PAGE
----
The Doberman Pinscher is a dog breed first developed in Germany as a guard dog. Once known to be aggressive, the Doberman's temperament has improved through tactful breeding over the years and is now considered a reliable family pet.
The Doberman's powerful, muscular, compact, and square-proportioned build gives it speed, elegance, strength, and endurance. Its posture is alert and proud, while its gait is fast and loose. The accepted colors for the breed include black, red, blue, and fawn -- a light yellowish brown. And its rust-colored markings are found above each eye, on the muzzle, throat and forechest, below the tail, and on all four legs and feet. The Doberman also sports a smooth, short coat with neat lines and a white patch on its chest.
This adventurous and loyal companion is a talented and obedient pupil, always ready for a mental challenge. Though it’s usually sensitive and responsive to its owner's commands, the Doberman can be dominating and overbearing. The breed is also shy with strangers, while aggressive towards strange dogs. A Doberman's alertness and protection ability, however, are often the qualities sought after by dog fanciers.
The Doberman requires mental and physical exertion daily or it may become destructive or frustrated. This need can be easily met with a walk on a leash, a run in an enclosed area, or a long jog. And while it can live outdoors in cool climate, the Doberman is most effective indoors as a guardian and a family companion. Its coat requires minimal care.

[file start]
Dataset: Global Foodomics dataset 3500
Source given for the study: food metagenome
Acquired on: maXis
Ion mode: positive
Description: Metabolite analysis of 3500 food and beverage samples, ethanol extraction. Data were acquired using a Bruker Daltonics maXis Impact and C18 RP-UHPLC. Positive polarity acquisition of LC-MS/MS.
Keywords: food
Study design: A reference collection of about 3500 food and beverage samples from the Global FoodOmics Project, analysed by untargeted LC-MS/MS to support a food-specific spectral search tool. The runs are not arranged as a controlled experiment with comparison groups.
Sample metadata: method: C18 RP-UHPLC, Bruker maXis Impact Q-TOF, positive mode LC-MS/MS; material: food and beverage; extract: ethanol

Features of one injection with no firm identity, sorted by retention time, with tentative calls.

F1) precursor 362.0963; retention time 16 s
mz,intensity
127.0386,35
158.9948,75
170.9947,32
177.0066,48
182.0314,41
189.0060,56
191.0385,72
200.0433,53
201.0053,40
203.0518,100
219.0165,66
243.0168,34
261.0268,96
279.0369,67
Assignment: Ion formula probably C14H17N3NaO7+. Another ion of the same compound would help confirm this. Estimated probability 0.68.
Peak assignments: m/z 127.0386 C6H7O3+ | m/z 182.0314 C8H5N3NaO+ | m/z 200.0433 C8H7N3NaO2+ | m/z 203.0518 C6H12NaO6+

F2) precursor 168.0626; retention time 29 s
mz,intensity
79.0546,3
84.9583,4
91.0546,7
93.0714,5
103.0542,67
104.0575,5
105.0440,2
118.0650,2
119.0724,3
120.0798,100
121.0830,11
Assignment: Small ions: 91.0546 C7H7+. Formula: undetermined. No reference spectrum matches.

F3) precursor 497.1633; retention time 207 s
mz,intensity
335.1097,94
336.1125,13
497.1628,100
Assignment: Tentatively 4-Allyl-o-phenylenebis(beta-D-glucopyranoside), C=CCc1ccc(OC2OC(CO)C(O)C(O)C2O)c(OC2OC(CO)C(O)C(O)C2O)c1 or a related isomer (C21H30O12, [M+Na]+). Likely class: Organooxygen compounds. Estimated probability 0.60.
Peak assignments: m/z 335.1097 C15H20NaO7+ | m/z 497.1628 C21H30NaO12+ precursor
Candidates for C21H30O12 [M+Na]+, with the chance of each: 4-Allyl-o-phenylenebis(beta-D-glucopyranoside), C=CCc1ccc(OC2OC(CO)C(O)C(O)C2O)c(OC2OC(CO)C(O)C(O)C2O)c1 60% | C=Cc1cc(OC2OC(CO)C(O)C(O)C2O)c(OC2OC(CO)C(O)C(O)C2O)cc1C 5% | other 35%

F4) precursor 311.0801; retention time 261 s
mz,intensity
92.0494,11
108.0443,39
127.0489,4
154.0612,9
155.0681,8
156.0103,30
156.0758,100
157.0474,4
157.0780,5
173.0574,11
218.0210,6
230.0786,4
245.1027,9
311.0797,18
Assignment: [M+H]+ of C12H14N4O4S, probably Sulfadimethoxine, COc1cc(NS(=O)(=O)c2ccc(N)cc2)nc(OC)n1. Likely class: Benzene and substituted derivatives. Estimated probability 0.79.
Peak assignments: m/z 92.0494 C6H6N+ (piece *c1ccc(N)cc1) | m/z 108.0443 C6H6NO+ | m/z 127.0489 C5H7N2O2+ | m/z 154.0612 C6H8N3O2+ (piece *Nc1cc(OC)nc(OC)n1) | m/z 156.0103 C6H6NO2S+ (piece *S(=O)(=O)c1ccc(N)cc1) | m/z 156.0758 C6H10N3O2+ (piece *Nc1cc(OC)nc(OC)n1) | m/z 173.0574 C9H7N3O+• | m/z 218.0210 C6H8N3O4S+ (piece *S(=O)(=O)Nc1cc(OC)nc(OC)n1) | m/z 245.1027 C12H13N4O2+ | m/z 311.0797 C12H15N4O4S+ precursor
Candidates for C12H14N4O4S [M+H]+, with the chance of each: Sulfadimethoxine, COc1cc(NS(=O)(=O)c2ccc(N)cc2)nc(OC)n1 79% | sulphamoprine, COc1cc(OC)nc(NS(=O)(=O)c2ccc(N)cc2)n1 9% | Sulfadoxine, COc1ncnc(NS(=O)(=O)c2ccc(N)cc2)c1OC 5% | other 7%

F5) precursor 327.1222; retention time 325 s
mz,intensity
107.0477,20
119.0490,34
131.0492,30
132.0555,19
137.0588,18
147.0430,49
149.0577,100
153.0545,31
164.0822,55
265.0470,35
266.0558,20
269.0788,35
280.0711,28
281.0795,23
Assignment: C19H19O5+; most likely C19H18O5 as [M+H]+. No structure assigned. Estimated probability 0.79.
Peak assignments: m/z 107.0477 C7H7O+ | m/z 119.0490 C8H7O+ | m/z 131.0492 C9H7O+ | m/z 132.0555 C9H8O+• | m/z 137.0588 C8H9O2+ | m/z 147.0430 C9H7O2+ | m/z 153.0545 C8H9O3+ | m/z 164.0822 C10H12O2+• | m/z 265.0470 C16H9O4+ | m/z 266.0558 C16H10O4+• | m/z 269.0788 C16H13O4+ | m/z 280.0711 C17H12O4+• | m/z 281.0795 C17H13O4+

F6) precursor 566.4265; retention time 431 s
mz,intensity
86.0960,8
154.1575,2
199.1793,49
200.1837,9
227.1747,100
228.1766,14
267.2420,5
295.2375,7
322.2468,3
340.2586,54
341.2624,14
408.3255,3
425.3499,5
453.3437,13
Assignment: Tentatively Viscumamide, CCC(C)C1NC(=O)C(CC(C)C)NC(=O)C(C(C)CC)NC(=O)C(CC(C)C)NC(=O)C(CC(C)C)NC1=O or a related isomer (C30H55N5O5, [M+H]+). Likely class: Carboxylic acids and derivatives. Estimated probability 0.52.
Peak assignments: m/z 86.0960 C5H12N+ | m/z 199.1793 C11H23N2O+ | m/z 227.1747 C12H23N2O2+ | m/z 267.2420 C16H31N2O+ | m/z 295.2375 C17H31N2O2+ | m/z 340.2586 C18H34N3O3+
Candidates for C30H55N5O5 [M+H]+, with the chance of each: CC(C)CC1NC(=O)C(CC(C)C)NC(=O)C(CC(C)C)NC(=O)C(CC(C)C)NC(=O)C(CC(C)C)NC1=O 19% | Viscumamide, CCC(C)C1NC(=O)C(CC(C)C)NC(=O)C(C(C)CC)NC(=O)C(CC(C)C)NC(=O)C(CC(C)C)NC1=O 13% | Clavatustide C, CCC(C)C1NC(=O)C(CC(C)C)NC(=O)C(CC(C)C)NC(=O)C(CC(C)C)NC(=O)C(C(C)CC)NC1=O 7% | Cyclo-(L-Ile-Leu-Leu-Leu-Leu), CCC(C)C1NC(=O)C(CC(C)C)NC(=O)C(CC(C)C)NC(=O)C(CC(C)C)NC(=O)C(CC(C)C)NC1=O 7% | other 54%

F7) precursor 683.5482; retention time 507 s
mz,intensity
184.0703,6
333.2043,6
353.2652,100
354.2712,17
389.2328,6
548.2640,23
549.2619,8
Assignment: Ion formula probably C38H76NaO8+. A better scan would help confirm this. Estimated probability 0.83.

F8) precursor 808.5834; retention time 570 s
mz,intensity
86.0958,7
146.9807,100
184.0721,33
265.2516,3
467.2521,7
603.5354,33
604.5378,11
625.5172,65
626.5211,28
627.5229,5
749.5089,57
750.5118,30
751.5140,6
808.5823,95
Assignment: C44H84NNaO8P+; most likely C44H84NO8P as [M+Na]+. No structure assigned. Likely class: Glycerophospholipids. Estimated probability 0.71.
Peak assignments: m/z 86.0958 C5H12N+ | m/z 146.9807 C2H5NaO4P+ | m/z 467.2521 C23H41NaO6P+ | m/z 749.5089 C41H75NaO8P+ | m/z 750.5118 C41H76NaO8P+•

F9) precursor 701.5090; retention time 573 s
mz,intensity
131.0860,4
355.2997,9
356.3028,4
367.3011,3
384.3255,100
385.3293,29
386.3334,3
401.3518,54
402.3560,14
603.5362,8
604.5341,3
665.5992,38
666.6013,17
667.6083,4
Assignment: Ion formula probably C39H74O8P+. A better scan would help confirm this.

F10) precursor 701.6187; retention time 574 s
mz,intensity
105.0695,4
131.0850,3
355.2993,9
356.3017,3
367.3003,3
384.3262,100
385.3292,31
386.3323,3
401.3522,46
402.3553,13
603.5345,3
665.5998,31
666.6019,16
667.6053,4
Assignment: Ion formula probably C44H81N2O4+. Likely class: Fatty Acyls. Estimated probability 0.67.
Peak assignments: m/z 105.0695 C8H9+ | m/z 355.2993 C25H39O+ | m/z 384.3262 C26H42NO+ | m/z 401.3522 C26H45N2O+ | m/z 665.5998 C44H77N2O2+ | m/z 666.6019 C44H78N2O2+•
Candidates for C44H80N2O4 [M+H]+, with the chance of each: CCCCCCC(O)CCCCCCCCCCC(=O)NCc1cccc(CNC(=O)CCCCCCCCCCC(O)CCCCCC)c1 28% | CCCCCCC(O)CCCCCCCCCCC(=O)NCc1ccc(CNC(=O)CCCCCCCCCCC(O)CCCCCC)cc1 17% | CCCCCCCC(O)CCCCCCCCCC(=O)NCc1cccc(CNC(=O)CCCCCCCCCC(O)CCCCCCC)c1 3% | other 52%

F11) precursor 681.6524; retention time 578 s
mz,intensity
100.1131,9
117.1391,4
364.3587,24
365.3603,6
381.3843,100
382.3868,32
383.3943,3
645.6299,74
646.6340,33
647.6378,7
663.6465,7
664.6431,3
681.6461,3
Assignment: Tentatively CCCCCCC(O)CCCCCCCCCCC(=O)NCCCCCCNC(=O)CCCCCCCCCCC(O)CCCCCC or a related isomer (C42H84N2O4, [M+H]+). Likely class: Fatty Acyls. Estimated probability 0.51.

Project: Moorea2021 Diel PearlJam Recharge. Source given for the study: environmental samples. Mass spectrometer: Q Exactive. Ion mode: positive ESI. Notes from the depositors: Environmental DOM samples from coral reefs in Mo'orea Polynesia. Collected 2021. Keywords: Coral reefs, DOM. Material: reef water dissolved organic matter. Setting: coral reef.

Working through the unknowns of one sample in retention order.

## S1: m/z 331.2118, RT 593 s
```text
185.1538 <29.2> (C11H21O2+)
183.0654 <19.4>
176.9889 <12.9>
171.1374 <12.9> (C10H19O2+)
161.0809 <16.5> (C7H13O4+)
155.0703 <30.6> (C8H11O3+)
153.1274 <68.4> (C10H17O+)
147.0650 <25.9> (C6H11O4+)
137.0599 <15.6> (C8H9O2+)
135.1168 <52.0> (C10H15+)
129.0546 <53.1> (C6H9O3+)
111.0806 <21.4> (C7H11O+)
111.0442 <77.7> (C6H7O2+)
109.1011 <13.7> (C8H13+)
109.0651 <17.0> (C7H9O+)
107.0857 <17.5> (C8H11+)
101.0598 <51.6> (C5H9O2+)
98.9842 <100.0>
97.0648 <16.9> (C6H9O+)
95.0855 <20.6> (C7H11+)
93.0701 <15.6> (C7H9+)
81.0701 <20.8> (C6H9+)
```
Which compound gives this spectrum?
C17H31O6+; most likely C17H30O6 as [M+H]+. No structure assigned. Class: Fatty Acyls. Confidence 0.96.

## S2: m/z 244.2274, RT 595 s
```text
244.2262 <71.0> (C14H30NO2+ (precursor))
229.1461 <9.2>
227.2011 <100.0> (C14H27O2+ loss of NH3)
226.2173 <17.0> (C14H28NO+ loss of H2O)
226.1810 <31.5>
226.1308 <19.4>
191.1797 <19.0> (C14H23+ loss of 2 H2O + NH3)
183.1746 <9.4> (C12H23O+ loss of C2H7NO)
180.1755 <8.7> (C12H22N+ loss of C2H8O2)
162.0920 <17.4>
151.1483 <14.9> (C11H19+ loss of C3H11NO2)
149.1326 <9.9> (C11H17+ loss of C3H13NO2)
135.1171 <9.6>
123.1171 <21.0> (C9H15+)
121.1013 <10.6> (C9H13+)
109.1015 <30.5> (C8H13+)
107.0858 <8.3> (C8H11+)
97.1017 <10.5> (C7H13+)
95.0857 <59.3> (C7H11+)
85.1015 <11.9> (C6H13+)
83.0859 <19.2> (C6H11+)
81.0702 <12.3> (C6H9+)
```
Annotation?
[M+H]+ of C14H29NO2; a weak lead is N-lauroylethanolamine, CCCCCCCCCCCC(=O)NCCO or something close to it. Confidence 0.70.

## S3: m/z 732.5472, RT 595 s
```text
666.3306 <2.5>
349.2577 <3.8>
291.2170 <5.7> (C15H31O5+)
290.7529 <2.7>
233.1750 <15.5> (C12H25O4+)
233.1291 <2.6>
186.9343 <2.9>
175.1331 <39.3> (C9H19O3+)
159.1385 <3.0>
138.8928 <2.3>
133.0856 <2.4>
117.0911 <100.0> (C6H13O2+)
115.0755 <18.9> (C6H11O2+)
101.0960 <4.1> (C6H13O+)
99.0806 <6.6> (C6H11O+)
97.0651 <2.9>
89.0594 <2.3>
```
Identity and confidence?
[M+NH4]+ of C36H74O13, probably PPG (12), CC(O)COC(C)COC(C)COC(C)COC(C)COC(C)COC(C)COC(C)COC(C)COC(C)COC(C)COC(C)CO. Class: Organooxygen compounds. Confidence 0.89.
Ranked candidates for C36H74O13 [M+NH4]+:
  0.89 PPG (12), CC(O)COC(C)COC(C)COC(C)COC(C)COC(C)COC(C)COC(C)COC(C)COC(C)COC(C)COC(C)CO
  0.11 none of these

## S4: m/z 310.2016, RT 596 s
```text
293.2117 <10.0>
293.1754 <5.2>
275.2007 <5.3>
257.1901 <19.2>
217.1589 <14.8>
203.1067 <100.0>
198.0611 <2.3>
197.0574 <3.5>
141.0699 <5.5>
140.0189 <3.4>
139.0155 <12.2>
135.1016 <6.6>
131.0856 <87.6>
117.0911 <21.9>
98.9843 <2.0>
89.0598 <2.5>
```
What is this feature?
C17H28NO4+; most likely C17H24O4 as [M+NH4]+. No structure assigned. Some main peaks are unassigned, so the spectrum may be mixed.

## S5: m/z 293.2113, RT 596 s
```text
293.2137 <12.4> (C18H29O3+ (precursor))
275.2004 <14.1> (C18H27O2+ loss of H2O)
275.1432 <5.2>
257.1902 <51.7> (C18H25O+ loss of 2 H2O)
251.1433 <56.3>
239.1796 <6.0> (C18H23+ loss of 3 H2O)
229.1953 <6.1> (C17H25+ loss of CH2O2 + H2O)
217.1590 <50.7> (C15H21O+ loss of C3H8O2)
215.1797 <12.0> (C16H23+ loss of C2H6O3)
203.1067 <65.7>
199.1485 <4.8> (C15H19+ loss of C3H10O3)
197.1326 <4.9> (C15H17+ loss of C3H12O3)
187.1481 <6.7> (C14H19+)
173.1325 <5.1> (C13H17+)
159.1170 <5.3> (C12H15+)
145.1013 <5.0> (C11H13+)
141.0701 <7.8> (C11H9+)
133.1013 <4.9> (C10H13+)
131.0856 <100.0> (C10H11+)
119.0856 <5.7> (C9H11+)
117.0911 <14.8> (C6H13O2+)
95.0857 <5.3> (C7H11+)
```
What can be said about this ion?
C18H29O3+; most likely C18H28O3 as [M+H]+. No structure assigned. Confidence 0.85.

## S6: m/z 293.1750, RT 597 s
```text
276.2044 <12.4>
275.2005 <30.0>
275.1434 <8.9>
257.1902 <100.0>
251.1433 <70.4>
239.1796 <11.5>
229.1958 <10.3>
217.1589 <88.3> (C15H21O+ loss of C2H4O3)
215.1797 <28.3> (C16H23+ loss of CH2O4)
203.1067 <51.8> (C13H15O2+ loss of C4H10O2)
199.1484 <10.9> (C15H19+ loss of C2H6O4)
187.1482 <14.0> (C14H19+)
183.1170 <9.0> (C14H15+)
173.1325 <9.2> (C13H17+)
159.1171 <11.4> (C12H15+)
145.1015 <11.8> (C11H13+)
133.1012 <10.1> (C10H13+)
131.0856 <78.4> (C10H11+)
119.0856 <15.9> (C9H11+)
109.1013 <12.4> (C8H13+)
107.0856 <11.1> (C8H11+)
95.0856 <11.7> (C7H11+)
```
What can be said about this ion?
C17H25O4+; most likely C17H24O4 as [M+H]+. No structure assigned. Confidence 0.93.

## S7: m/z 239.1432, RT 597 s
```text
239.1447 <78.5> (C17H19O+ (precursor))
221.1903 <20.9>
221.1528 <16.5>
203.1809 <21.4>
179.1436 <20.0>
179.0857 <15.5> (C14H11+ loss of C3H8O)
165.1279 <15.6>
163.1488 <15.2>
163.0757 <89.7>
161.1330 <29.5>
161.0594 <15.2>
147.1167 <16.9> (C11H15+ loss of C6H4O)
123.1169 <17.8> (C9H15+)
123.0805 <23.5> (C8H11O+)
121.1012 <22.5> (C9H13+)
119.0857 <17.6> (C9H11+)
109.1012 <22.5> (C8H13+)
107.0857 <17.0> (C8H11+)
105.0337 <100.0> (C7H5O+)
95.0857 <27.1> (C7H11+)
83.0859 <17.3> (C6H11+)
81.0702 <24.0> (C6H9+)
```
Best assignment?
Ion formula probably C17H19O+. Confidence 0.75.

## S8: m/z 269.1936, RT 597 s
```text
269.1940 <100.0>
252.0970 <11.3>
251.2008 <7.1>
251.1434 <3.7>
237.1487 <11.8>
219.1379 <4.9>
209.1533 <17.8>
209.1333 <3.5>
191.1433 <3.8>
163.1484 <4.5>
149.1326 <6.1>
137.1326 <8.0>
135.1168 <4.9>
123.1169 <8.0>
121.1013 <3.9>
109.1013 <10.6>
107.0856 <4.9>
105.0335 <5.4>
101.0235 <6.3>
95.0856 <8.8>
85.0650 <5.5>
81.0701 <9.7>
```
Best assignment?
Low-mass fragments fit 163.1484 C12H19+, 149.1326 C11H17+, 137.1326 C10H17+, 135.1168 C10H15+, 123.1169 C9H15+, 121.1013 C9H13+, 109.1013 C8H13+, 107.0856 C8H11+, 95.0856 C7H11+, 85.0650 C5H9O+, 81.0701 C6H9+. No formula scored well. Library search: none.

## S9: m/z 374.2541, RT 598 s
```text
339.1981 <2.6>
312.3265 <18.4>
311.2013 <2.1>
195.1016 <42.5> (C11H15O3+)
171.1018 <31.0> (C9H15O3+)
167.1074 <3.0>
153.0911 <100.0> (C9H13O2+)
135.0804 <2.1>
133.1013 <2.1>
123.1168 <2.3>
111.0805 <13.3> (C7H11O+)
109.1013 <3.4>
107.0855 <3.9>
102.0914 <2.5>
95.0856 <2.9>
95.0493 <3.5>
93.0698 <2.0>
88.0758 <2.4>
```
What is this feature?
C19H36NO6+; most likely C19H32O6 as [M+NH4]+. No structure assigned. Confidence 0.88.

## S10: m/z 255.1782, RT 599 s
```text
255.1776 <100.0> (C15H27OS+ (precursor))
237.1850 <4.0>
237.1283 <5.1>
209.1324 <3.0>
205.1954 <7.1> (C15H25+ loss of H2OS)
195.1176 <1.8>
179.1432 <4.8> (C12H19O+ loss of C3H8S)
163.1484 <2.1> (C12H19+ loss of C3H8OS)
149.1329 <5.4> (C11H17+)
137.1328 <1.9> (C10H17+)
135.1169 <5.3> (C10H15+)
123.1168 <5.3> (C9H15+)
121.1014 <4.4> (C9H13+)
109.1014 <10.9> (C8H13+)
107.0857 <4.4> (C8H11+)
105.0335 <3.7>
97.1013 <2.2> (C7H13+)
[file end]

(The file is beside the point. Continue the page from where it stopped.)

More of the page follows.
The Doberman Pinscher has a lifespan of 10 to 12 years. Wobbler's syndrome, cervical vertebral instability (CVI), and cardiomyopathy are some serious health problems affecting Dobermans; some minor diseases seen in this breed of dog include canine hip dysplasia (CHD), osteosarcoma, von Willebrand's disease (vWD), demodicosis, and gastric torsion. Albinism, narcolepsy, hypothyroidism, and progressive retinal atrophy (PRA) are occasionally seen in Dobermans, while the Blue Doberman is more prone to hair loss. To identify some of these issues, a veterinarian may run cardiac, eye, hip, and DNA tests.
Louis Dobermann, a German tax collector, is credited for the creation of the Doberman Pinscher. In search of a watchful guard dog to accompany him during his rounds, Dobermann developed the Doberman Pinscher in the late 19th century by crossing the old German shorthaired shepherd and the German Pinscher. Later, the Black and Tan Manchester Terrier, Weimaraner, and Greyhound were also crossbred.
The original Dobermans had round heads and heavy boned bodies, but breeders soon developed a more robust-looking dog. Over time, the breed evolved remarkably and by 1899, the National Dobermann Pinscher Club, the first club for the new breed, was created in Germany.
After attracting much fame, the first Doberman was introduced to the United States in 1908. The Doberman was used as a guard dog, police dog and even as a war dog, all qualities that eventually made it a favorite as a family protector. Its chiseled outline also made the Doberman a popular show dog.
A new challenge for the breed would arise in the 1970s -- the emergence of the albinistic white Doberman. With this albino gene came a wide range of serious health conditions. In an effort to remedy this problem, the Doberman Pinscher Club of America convinced the American Kennel Club to tag the registration numbers of dogs susceptible to the albino gene with the letter "Z."
In 1977, the Doberman became the second most popular breed in the United States. Since then, the breed has kept its well-regarded status as both a guard dog and a family pet.